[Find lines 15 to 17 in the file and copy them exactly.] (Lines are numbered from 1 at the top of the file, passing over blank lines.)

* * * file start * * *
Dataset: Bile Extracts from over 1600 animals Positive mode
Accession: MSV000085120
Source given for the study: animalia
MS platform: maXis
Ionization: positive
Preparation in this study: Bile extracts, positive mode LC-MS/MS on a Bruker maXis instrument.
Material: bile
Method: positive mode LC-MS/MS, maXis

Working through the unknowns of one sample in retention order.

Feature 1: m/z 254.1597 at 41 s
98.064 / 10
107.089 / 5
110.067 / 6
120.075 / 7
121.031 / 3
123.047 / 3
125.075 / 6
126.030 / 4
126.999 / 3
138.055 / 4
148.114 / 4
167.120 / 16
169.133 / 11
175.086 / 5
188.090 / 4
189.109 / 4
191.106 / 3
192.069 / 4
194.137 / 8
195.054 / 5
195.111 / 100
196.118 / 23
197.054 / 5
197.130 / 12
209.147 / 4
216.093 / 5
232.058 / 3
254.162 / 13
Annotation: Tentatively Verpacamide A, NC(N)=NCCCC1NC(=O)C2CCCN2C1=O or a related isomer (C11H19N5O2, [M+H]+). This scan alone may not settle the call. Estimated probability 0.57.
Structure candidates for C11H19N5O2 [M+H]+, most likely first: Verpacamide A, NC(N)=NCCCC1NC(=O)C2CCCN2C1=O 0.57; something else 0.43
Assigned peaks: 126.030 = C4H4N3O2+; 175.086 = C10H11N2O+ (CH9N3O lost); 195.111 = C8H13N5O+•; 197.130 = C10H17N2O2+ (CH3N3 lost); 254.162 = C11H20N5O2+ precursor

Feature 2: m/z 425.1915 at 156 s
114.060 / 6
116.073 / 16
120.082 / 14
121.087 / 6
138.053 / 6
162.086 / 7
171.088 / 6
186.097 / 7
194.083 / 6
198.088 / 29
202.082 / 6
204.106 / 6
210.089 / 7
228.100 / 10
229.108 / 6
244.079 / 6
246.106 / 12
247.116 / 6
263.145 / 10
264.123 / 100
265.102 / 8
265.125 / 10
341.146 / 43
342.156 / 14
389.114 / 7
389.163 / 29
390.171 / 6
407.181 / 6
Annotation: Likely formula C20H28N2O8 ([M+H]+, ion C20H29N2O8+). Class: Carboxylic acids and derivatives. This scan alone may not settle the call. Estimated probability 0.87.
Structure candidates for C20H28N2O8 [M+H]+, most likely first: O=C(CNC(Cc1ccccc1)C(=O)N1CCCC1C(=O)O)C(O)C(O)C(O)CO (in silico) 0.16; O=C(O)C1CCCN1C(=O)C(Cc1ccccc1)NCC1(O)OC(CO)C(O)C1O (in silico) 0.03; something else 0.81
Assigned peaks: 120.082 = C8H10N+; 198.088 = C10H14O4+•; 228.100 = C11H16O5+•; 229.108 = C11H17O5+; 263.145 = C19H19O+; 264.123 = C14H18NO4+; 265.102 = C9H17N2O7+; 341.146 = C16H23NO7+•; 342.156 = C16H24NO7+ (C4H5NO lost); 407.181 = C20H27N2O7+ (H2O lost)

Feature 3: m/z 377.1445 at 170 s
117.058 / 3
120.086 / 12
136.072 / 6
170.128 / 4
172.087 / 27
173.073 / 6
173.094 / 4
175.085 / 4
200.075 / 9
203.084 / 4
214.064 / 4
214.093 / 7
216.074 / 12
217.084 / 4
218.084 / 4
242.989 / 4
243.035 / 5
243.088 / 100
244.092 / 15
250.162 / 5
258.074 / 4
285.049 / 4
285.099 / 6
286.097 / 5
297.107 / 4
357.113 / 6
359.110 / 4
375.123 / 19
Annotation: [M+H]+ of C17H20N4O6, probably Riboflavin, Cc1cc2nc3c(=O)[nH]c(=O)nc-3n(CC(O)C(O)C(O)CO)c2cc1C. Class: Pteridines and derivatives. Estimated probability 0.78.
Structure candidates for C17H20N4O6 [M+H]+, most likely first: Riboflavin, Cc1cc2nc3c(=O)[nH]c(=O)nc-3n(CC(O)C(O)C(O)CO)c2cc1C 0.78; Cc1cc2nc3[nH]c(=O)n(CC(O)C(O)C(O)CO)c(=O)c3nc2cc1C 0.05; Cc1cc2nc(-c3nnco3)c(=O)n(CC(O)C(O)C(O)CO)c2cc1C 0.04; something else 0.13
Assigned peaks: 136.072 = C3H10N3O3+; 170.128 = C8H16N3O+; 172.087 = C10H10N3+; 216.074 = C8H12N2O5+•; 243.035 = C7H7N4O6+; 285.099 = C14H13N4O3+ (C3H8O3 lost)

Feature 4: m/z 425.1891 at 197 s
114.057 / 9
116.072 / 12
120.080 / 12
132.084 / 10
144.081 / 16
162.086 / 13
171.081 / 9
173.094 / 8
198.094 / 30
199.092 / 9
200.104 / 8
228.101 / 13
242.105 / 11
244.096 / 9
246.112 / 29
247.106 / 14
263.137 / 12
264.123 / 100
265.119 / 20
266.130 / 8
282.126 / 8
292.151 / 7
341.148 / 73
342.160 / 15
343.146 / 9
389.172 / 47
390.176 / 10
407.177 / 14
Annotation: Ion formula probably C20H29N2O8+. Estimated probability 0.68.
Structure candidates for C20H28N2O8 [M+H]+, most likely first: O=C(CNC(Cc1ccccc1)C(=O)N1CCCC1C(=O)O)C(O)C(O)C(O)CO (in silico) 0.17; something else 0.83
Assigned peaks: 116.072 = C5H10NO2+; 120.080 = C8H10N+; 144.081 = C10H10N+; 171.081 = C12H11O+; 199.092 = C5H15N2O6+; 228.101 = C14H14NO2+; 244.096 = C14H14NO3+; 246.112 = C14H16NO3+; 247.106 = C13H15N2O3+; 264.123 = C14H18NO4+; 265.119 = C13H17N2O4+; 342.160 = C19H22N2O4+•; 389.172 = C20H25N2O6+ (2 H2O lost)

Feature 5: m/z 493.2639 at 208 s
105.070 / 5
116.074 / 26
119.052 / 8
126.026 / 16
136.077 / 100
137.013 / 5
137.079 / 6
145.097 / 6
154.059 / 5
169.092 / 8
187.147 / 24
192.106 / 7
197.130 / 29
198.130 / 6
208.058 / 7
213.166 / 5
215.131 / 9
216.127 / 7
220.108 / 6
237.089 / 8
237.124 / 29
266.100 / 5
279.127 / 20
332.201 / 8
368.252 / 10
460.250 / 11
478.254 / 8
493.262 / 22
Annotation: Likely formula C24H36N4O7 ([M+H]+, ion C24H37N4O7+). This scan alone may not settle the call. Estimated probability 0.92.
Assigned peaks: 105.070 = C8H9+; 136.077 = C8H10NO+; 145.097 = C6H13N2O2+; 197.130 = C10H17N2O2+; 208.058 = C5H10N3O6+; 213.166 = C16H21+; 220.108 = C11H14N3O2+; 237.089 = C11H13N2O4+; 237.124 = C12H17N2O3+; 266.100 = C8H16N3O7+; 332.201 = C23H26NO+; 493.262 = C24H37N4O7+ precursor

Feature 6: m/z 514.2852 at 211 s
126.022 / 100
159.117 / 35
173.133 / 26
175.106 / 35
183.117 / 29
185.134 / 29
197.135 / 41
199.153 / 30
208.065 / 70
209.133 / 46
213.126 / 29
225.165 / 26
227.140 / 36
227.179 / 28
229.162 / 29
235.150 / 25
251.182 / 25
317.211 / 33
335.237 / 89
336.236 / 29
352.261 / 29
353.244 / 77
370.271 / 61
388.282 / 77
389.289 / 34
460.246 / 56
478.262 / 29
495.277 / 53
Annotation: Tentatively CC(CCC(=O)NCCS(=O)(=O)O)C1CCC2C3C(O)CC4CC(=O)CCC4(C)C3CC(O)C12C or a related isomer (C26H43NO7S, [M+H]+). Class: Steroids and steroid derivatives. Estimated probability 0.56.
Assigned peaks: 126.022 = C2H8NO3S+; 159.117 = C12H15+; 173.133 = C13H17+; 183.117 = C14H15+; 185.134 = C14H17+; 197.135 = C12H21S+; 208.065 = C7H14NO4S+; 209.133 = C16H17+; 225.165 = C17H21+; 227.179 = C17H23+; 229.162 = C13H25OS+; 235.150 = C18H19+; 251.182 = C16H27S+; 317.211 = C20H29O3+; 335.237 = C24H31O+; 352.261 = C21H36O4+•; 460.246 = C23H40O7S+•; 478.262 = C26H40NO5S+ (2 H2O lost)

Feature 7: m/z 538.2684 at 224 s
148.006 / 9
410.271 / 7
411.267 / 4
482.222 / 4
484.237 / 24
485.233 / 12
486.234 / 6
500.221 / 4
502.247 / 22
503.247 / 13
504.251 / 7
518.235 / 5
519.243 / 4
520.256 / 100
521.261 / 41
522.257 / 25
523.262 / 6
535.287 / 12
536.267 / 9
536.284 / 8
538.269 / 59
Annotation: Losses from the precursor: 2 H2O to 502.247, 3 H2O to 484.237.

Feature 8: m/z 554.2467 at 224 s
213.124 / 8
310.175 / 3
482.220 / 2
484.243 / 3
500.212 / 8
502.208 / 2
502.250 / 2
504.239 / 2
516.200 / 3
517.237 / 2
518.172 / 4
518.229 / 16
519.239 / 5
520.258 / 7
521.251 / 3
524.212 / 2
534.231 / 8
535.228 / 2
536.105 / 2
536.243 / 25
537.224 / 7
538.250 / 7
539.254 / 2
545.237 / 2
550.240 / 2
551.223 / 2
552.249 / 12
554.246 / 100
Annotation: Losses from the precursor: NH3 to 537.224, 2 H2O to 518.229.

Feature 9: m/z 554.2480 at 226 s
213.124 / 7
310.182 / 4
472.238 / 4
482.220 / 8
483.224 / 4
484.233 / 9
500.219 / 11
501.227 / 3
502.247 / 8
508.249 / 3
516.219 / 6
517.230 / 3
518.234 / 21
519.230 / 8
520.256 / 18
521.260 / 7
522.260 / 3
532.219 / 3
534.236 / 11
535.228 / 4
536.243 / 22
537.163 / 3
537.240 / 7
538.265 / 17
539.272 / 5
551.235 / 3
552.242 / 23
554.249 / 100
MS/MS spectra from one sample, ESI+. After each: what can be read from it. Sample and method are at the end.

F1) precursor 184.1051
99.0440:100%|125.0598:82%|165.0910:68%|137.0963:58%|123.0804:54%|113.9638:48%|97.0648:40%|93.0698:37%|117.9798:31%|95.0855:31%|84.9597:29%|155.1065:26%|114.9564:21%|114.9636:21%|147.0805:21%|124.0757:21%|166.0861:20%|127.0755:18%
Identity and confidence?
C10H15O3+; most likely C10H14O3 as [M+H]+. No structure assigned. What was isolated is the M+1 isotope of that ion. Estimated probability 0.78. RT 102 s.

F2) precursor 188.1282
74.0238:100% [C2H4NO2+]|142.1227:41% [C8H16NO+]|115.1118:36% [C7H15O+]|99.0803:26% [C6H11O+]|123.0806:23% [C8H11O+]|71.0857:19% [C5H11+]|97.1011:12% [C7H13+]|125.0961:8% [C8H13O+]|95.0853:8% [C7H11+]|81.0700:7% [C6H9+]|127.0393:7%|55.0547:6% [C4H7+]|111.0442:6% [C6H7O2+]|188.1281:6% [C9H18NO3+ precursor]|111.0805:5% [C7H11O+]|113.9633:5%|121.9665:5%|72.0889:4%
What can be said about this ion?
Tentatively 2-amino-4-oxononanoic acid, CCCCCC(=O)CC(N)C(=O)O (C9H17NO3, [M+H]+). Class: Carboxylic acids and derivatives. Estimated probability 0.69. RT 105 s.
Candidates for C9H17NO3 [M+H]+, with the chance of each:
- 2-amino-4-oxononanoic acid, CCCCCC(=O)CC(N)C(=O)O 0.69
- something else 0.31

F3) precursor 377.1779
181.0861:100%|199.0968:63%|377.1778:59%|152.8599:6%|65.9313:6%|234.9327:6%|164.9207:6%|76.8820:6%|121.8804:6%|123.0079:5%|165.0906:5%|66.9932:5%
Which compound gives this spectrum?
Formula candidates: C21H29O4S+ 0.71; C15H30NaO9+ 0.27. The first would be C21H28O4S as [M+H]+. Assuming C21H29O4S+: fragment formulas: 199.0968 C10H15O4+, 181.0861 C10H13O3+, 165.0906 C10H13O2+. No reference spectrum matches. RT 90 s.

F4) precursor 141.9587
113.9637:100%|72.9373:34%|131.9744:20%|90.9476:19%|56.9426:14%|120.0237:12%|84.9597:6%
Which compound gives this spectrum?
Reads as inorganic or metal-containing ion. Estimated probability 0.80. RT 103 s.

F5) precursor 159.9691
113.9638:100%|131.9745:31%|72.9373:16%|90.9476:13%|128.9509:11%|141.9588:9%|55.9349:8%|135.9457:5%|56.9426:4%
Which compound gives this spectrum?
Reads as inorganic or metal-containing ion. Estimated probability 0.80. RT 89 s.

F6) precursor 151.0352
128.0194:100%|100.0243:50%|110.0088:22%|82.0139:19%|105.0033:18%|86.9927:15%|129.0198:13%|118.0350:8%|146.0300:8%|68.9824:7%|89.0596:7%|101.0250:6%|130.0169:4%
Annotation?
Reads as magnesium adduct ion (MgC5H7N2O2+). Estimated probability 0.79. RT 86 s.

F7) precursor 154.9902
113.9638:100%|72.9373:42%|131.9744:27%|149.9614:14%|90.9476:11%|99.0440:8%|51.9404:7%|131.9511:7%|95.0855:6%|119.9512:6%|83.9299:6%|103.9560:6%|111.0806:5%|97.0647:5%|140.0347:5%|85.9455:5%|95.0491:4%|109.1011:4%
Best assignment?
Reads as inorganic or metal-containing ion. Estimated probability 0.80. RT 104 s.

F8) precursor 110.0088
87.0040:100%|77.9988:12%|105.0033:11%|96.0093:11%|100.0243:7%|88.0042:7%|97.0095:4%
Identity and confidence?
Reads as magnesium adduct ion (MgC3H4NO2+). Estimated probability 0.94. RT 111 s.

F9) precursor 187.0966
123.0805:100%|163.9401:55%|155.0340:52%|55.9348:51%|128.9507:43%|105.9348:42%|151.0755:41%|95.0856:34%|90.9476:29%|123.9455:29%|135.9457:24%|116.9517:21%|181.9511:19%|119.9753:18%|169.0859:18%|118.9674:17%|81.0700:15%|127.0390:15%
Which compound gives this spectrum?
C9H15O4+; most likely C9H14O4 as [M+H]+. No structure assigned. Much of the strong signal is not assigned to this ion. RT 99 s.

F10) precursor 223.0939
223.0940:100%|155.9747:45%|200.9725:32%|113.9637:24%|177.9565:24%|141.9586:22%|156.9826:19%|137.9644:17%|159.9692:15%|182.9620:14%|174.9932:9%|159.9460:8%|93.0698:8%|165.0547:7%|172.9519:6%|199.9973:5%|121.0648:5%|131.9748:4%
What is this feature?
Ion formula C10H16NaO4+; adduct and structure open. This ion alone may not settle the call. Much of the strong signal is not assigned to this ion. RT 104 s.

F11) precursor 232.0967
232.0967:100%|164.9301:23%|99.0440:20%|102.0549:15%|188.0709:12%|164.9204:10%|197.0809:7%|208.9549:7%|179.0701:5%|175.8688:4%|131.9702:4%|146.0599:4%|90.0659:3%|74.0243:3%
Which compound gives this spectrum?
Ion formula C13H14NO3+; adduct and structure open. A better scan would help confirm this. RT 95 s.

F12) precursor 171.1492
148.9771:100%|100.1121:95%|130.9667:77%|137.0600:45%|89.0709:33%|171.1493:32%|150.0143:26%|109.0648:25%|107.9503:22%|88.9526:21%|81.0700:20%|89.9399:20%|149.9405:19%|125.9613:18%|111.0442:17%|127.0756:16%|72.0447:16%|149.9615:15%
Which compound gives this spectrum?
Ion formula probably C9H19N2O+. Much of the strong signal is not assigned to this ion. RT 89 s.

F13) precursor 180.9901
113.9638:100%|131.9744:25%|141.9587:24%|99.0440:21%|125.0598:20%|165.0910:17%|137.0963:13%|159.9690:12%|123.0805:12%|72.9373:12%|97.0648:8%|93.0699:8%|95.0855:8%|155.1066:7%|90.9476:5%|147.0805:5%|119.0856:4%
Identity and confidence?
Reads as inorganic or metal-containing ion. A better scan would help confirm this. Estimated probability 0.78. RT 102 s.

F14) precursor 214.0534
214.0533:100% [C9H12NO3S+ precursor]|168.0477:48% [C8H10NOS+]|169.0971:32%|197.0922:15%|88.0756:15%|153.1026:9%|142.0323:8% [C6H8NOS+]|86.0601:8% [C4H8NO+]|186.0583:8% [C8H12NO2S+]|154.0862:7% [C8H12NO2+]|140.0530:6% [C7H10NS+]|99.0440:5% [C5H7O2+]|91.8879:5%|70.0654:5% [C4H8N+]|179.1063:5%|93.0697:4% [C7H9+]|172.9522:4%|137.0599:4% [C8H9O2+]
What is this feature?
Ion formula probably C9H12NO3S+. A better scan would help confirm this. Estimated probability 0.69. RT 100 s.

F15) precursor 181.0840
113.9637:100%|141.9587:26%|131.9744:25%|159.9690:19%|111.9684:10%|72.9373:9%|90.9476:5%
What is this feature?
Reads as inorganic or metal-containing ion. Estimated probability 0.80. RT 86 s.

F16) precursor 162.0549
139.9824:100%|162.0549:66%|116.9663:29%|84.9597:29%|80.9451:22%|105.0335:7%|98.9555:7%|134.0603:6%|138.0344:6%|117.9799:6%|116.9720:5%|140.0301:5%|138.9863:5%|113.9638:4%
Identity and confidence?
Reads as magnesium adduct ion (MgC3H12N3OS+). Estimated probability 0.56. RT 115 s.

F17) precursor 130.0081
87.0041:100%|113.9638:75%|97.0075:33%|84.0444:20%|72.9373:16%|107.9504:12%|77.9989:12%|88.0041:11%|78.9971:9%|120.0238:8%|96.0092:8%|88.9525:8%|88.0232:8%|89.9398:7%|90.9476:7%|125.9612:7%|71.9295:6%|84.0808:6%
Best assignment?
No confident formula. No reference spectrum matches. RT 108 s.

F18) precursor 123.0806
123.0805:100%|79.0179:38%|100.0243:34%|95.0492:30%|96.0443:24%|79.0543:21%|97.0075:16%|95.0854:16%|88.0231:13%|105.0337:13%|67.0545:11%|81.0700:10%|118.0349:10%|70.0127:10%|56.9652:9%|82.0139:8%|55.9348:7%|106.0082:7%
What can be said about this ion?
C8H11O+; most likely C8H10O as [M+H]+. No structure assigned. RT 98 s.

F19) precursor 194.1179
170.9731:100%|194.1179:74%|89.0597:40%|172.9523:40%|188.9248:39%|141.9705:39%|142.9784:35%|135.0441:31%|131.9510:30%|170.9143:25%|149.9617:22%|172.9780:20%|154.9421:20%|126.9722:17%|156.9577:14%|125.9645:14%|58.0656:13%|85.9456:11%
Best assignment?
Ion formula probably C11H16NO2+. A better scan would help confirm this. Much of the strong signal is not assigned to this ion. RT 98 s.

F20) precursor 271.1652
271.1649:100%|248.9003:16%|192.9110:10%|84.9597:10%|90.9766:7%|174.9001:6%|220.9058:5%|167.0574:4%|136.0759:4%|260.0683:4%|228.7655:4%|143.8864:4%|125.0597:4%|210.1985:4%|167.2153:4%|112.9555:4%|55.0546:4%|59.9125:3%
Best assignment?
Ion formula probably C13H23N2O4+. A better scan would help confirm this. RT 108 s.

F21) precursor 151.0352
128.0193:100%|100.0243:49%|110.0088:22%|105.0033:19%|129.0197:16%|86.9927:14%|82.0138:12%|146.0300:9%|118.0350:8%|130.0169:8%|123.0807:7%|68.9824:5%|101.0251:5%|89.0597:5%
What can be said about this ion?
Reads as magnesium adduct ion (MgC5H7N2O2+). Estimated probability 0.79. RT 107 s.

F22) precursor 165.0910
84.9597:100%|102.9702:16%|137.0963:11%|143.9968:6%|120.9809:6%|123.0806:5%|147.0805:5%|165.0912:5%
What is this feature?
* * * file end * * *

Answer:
121.031 / 3
123.047 / 3
125.075 / 6